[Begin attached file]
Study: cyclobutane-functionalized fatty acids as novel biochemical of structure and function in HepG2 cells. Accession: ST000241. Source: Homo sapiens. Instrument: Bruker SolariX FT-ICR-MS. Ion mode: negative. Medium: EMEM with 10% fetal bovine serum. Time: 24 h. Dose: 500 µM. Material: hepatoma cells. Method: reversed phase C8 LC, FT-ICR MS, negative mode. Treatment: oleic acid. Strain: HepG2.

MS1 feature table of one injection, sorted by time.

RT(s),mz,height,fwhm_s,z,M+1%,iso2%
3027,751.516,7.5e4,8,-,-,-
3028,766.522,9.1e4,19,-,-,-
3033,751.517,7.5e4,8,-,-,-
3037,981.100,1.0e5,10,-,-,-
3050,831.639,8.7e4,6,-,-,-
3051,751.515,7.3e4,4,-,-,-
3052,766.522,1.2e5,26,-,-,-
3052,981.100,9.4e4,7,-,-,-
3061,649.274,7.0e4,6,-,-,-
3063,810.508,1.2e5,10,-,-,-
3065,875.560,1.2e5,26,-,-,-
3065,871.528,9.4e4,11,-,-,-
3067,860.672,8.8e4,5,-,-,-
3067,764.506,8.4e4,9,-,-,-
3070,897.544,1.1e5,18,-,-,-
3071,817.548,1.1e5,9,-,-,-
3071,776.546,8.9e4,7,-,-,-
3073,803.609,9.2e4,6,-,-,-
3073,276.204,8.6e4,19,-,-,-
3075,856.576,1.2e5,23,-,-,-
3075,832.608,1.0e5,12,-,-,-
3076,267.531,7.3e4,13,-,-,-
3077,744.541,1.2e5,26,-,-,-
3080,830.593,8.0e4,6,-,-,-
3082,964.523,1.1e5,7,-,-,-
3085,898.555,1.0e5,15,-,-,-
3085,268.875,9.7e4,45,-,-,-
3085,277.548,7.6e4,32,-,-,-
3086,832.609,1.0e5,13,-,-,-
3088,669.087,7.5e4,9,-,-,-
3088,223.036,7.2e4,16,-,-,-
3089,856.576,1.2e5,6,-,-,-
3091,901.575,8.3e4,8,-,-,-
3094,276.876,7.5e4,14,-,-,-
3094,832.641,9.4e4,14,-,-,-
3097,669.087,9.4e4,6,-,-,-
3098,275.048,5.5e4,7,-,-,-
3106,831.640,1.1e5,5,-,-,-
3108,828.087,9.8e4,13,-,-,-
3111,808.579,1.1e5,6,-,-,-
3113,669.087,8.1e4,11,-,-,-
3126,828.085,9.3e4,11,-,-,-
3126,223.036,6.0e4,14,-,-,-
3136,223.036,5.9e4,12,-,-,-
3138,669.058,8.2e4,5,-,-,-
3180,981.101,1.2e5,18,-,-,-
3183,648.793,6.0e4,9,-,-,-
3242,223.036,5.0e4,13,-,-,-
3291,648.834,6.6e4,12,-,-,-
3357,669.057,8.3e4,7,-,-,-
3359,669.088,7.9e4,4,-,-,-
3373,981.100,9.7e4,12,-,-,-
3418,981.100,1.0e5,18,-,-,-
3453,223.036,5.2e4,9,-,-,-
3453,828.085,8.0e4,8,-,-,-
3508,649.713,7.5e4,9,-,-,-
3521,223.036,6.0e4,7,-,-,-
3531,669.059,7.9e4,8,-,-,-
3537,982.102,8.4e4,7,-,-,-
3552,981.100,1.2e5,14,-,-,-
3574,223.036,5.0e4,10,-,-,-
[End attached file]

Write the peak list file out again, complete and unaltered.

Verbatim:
Study: cyclobutane-functionalized fatty acids as novel biochemical of structure and function in HepG2 cells. Accession: ST000241. Source: Homo sapiens. Instrument: Bruker SolariX FT-ICR-MS. Ion mode: negative. Medium: EMEM with 10% fetal bovine serum. Time: 24 h. Dose: 500 µM. Material: hepatoma cells. Method: reversed phase C8 LC, FT-ICR MS, negative mode. Treatment: oleic acid. Strain: HepG2.

MS1 feature table of one injection, sorted by time.

RT(s),mz,height,fwhm_s,z,M+1%,iso2%
3027,751.516,7.5e4,8,-,-,-
3028,766.522,9.1e4,19,-,-,-
3033,751.517,7.5e4,8,-,-,-
3037,981.100,1.0e5,10,-,-,-
3050,831.639,8.7e4,6,-,-,-
3051,751.515,7.3e4,4,-,-,-
3052,766.522,1.2e5,26,-,-,-
3052,981.100,9.4e4,7,-,-,-
3061,649.274,7.0e4,6,-,-,-
3063,810.508,1.2e5,10,-,-,-
3065,875.560,1.2e5,26,-,-,-
3065,871.528,9.4e4,11,-,-,-
3067,860.672,8.8e4,5,-,-,-
3067,764.506,8.4e4,9,-,-,-
3070,897.544,1.1e5,18,-,-,-
3071,817.548,1.1e5,9,-,-,-
3071,776.546,8.9e4,7,-,-,-
3073,803.609,9.2e4,6,-,-,-
3073,276.204,8.6e4,19,-,-,-
3075,856.576,1.2e5,23,-,-,-
3075,832.608,1.0e5,12,-,-,-
3076,267.531,7.3e4,13,-,-,-
3077,744.541,1.2e5,26,-,-,-
3080,830.593,8.0e4,6,-,-,-
3082,964.523,1.1e5,7,-,-,-
3085,898.555,1.0e5,15,-,-,-
3085,268.875,9.7e4,45,-,-,-
3085,277.548,7.6e4,32,-,-,-
3086,832.609,1.0e5,13,-,-,-
3088,669.087,7.5e4,9,-,-,-
3088,223.036,7.2e4,16,-,-,-
3089,856.576,1.2e5,6,-,-,-
3091,901.575,8.3e4,8,-,-,-
3094,276.876,7.5e4,14,-,-,-
3094,832.641,9.4e4,14,-,-,-
3097,669.087,9.4e4,6,-,-,-
3098,275.048,5.5e4,7,-,-,-
3106,831.640,1.1e5,5,-,-,-
3108,828.087,9.8e4,13,-,-,-
3111,808.579,1.1e5,6,-,-,-
3113,669.087,8.1e4,11,-,-,-
3126,828.085,9.3e4,11,-,-,-
3126,223.036,6.0e4,14,-,-,-
3136,223.036,5.9e4,12,-,-,-
3138,669.058,8.2e4,5,-,-,-
3180,981.101,1.2e5,18,-,-,-
3183,648.793,6.0e4,9,-,-,-
3242,223.036,5.0e4,13,-,-,-
3291,648.834,6.6e4,12,-,-,-
3357,669.057,8.3e4,7,-,-,-
3359,669.088,7.9e4,4,-,-,-
3373,981.100,9.7e4,12,-,-,-
3418,981.100,1.0e5,18,-,-,-
3453,223.036,5.2e4,9,-,-,-
3453,828.085,8.0e4,8,-,-,-
3508,649.713,7.5e4,9,-,-,-
3521,223.036,6.0e4,7,-,-,-
3531,669.059,7.9e4,8,-,-,-
3537,982.102,8.4e4,7,-,-,-
3552,981.100,1.2e5,14,-,-,-
3574,223.036,5.0e4,10,-,-,-